News-Antique.com - Mar 29,2010 - New York, NY, 19 March 2010 – An iconic and rare Self Portrait by Andy Warhol, executed in 1986 just prior to his unexpected death the following year, will be offered by Sotheby’s on the evening of 12 May 2010 in a sale of Contemporary Art. The painting is from Warhol’s final series of Self Portraits - widely acknowledged as the most important of his career. The monumental canvas, measuring 108 x 108 in., is one of only a handful executed by the artist and one of only two that are known to be privately held. Estimated to sell for $10/15 million, the painting will be shown in Hong Kong and London prior to its exhibition and sale in New York.
This superb Self Portrait is a rare example of an important theme in the artist’s oeuvre: the complicated dichotomy between the public and private persona. From the outset of his Pop Art career, Warhol’s use of popular media images of celebrities in his 1962-63 portraits of Marilyn Monroe, Elvis Presley and Elizabeth Taylor was a vehicle for exploring themes as diverse as individual mortality and the universality of popular culture. Almost immediately, Warhol became a public celebrity in his own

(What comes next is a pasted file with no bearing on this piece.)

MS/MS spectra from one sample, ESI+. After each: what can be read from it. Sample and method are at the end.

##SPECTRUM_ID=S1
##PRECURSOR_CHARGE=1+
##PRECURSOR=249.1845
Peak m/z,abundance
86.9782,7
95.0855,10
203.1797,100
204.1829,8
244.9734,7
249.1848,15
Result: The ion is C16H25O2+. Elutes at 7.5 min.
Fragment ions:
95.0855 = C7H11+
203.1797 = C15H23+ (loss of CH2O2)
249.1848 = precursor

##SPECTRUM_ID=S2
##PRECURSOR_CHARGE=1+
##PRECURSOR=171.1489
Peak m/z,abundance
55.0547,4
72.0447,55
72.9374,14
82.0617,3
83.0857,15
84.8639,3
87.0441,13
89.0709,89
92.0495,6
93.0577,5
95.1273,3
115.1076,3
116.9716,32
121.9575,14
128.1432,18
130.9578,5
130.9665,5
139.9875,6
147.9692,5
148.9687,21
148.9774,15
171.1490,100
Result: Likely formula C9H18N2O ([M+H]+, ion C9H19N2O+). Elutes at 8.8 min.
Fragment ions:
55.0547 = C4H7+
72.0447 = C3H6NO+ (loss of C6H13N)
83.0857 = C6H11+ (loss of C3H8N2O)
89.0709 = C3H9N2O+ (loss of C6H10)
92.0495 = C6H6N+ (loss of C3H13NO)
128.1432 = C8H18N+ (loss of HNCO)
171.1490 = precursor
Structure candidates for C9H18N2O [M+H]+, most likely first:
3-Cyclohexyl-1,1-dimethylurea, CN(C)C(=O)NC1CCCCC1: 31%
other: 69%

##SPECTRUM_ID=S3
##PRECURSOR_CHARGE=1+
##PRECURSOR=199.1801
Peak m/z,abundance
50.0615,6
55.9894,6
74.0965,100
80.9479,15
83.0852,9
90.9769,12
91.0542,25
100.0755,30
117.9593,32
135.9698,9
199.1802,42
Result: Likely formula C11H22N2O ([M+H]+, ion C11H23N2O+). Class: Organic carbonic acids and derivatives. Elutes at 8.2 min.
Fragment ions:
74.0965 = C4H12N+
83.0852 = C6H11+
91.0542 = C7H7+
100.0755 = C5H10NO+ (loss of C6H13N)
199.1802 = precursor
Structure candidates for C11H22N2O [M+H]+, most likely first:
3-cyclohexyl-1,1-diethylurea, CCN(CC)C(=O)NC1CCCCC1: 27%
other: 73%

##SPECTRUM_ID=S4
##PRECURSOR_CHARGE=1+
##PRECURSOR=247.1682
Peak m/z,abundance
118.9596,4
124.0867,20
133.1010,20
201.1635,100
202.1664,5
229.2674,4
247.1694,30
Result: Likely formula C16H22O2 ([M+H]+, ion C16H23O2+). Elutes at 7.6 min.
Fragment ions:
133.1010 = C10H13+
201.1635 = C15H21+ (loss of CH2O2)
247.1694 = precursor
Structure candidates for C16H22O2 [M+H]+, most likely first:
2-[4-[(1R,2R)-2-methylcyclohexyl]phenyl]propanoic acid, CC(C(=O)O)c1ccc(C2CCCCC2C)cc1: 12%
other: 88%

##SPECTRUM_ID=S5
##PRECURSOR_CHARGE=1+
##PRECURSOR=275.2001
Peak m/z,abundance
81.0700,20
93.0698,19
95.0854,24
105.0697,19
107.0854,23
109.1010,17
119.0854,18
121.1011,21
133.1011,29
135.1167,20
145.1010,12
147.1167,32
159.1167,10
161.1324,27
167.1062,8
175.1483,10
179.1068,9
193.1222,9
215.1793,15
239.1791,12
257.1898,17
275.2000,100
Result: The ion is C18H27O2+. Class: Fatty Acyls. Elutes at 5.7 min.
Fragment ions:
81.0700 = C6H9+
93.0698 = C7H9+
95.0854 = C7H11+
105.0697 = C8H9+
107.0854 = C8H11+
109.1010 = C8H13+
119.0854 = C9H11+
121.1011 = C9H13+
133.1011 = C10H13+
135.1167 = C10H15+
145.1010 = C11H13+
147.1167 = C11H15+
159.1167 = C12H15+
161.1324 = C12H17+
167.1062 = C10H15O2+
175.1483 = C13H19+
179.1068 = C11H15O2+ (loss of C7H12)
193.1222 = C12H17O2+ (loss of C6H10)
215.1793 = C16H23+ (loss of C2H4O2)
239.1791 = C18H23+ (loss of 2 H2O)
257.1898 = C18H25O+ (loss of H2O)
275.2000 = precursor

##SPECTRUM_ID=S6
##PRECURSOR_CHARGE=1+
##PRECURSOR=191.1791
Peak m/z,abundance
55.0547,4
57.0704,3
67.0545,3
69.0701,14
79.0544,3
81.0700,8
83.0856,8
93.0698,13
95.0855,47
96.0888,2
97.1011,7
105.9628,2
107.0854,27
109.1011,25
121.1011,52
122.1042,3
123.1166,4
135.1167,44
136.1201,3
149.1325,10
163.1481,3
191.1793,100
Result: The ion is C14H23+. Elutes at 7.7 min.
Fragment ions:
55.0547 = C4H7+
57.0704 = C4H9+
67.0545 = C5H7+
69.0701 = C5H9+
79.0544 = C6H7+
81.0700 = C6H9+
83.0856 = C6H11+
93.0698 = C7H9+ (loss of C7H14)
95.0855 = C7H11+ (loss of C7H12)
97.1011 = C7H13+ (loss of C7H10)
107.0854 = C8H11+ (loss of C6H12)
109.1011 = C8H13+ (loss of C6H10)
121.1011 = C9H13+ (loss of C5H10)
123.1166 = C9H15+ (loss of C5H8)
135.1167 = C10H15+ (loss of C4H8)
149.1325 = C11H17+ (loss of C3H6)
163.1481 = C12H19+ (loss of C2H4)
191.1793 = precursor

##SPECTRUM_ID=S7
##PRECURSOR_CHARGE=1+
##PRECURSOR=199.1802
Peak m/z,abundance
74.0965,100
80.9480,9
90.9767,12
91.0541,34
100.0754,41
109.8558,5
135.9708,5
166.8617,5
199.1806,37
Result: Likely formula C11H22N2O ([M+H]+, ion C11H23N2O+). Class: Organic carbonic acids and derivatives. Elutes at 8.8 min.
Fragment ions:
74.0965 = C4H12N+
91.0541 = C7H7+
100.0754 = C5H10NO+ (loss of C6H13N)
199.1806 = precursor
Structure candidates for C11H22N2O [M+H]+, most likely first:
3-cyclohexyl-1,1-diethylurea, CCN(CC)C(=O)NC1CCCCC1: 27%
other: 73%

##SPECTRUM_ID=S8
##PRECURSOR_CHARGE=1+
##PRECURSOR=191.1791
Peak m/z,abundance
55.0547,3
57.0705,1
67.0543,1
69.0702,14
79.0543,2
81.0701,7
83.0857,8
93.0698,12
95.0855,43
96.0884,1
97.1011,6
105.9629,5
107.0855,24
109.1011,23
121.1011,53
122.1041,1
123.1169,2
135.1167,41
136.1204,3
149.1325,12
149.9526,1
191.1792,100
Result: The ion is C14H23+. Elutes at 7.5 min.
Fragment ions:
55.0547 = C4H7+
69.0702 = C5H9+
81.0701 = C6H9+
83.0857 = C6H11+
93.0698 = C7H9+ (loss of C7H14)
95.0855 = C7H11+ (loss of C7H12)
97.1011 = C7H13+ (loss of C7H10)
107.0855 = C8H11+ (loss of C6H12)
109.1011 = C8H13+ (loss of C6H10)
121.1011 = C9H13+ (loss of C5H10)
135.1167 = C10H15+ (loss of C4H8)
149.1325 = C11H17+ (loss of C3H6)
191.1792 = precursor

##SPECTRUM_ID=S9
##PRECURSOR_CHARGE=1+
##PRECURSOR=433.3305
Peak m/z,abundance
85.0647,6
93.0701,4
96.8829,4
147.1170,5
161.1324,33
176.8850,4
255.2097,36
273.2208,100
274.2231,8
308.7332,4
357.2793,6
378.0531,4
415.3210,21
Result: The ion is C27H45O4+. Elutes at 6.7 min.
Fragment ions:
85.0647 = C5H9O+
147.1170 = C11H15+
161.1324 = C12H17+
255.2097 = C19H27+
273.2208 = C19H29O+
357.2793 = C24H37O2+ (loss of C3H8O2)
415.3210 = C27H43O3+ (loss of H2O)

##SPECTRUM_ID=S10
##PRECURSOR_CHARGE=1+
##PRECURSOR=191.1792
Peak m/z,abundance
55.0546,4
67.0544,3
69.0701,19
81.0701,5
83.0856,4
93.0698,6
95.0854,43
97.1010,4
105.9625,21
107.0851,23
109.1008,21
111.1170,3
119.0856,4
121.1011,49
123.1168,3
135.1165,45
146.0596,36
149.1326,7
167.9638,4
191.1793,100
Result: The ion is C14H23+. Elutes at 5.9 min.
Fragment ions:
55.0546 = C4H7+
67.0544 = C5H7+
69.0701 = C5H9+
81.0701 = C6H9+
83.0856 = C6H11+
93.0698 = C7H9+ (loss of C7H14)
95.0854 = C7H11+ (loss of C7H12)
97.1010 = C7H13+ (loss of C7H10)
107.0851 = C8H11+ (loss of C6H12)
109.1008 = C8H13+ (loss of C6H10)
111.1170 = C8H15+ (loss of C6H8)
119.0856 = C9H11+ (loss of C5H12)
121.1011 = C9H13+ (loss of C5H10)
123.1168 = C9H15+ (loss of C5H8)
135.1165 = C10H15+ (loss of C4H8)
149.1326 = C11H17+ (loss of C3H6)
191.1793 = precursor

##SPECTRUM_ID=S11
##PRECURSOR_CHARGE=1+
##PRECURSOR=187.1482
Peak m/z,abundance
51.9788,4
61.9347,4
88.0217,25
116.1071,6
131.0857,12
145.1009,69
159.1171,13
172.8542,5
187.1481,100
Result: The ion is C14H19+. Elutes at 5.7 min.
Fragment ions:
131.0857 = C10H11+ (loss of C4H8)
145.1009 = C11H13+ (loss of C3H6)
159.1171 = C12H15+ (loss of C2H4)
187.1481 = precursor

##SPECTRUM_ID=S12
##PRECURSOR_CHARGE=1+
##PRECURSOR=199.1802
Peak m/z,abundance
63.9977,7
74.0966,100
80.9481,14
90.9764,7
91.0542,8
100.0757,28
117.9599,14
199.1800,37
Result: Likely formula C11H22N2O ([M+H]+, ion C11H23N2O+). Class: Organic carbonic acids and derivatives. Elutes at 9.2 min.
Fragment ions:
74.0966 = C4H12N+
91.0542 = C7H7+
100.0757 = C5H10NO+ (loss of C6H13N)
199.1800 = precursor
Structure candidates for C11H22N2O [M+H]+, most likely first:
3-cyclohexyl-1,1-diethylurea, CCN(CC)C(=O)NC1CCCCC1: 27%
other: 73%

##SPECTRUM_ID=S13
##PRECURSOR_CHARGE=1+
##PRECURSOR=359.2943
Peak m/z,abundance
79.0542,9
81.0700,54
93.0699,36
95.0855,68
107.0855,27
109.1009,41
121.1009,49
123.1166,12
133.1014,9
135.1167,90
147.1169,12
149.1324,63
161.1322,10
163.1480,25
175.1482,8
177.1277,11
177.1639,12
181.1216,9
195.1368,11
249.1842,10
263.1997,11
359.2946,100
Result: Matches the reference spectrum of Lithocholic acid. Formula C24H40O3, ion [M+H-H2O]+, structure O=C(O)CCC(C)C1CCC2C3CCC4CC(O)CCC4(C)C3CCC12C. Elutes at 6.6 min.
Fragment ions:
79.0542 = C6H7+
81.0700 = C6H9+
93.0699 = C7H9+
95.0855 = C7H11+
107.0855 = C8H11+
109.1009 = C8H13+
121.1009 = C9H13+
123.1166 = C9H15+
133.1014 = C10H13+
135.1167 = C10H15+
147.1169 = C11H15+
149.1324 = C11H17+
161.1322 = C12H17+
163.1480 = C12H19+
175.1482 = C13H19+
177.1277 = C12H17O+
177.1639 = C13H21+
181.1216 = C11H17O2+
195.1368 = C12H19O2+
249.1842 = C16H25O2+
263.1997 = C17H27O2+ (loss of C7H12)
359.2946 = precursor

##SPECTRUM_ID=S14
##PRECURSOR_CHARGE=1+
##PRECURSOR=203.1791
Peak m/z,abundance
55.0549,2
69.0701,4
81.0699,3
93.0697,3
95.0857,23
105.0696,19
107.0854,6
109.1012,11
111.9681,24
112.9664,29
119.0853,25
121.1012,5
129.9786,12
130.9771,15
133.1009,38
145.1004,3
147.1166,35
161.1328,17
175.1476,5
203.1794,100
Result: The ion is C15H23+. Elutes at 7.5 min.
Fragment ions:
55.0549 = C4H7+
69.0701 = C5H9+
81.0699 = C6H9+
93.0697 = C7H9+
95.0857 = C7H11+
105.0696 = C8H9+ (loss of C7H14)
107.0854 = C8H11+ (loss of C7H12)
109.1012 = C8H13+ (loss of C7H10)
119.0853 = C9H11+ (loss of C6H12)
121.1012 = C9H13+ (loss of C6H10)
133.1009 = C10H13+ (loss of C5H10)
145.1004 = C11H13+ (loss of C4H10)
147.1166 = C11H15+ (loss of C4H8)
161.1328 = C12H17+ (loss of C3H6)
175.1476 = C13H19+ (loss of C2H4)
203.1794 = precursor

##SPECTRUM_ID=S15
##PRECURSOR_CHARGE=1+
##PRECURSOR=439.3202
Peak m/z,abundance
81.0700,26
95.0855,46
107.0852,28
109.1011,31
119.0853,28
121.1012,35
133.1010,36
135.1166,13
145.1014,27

right and self-portraiture joined his subject matter in 1963. Content and painter were never more intricately linked in the history of self-portraiture, and his own persona became the most potent avenue for exploring celebrity, vulnerability and death.
The series of 1986 portraits would be the artist’s last, painted just prior to his death in February 1987. While the artist created Self Portraits throughout his career, the majority date from the 1960s and 1970s. When Warhol created the 1986 series, it had been quite some time since he had dealt with his own iconic image. Previous 1960s Self-Portraits had been based on strips of images taken in a photo booth, while the 1986 works are based on polaroids which he had used throughout the 1970s as source images. Wearing his signature “fright” wig, Warhol’s self-image overwhelms the inky black canvas surface, confronting the viewer with a direct and haunting gaze. While many of the large-format 1986 Self-Portraits
measure 80 x 80 inches, this monumental painting is one of only a handful on the scale of 108 x 108 inches, each with a different color ground than the current purple Self-Portrait. They are in the collection of The Andy Warhol Museum in Pittsburgh (yellow and blue versions), the Modern Art Museum of Fort Worth, Texas (green version) and an American private collection (red version). These Self Portraits have an elegiac and mystical intensity and are the penultimate statement of the artist’s contradictory nature as a flamboyantly public personality who was ultimately enigmatic as a private individual.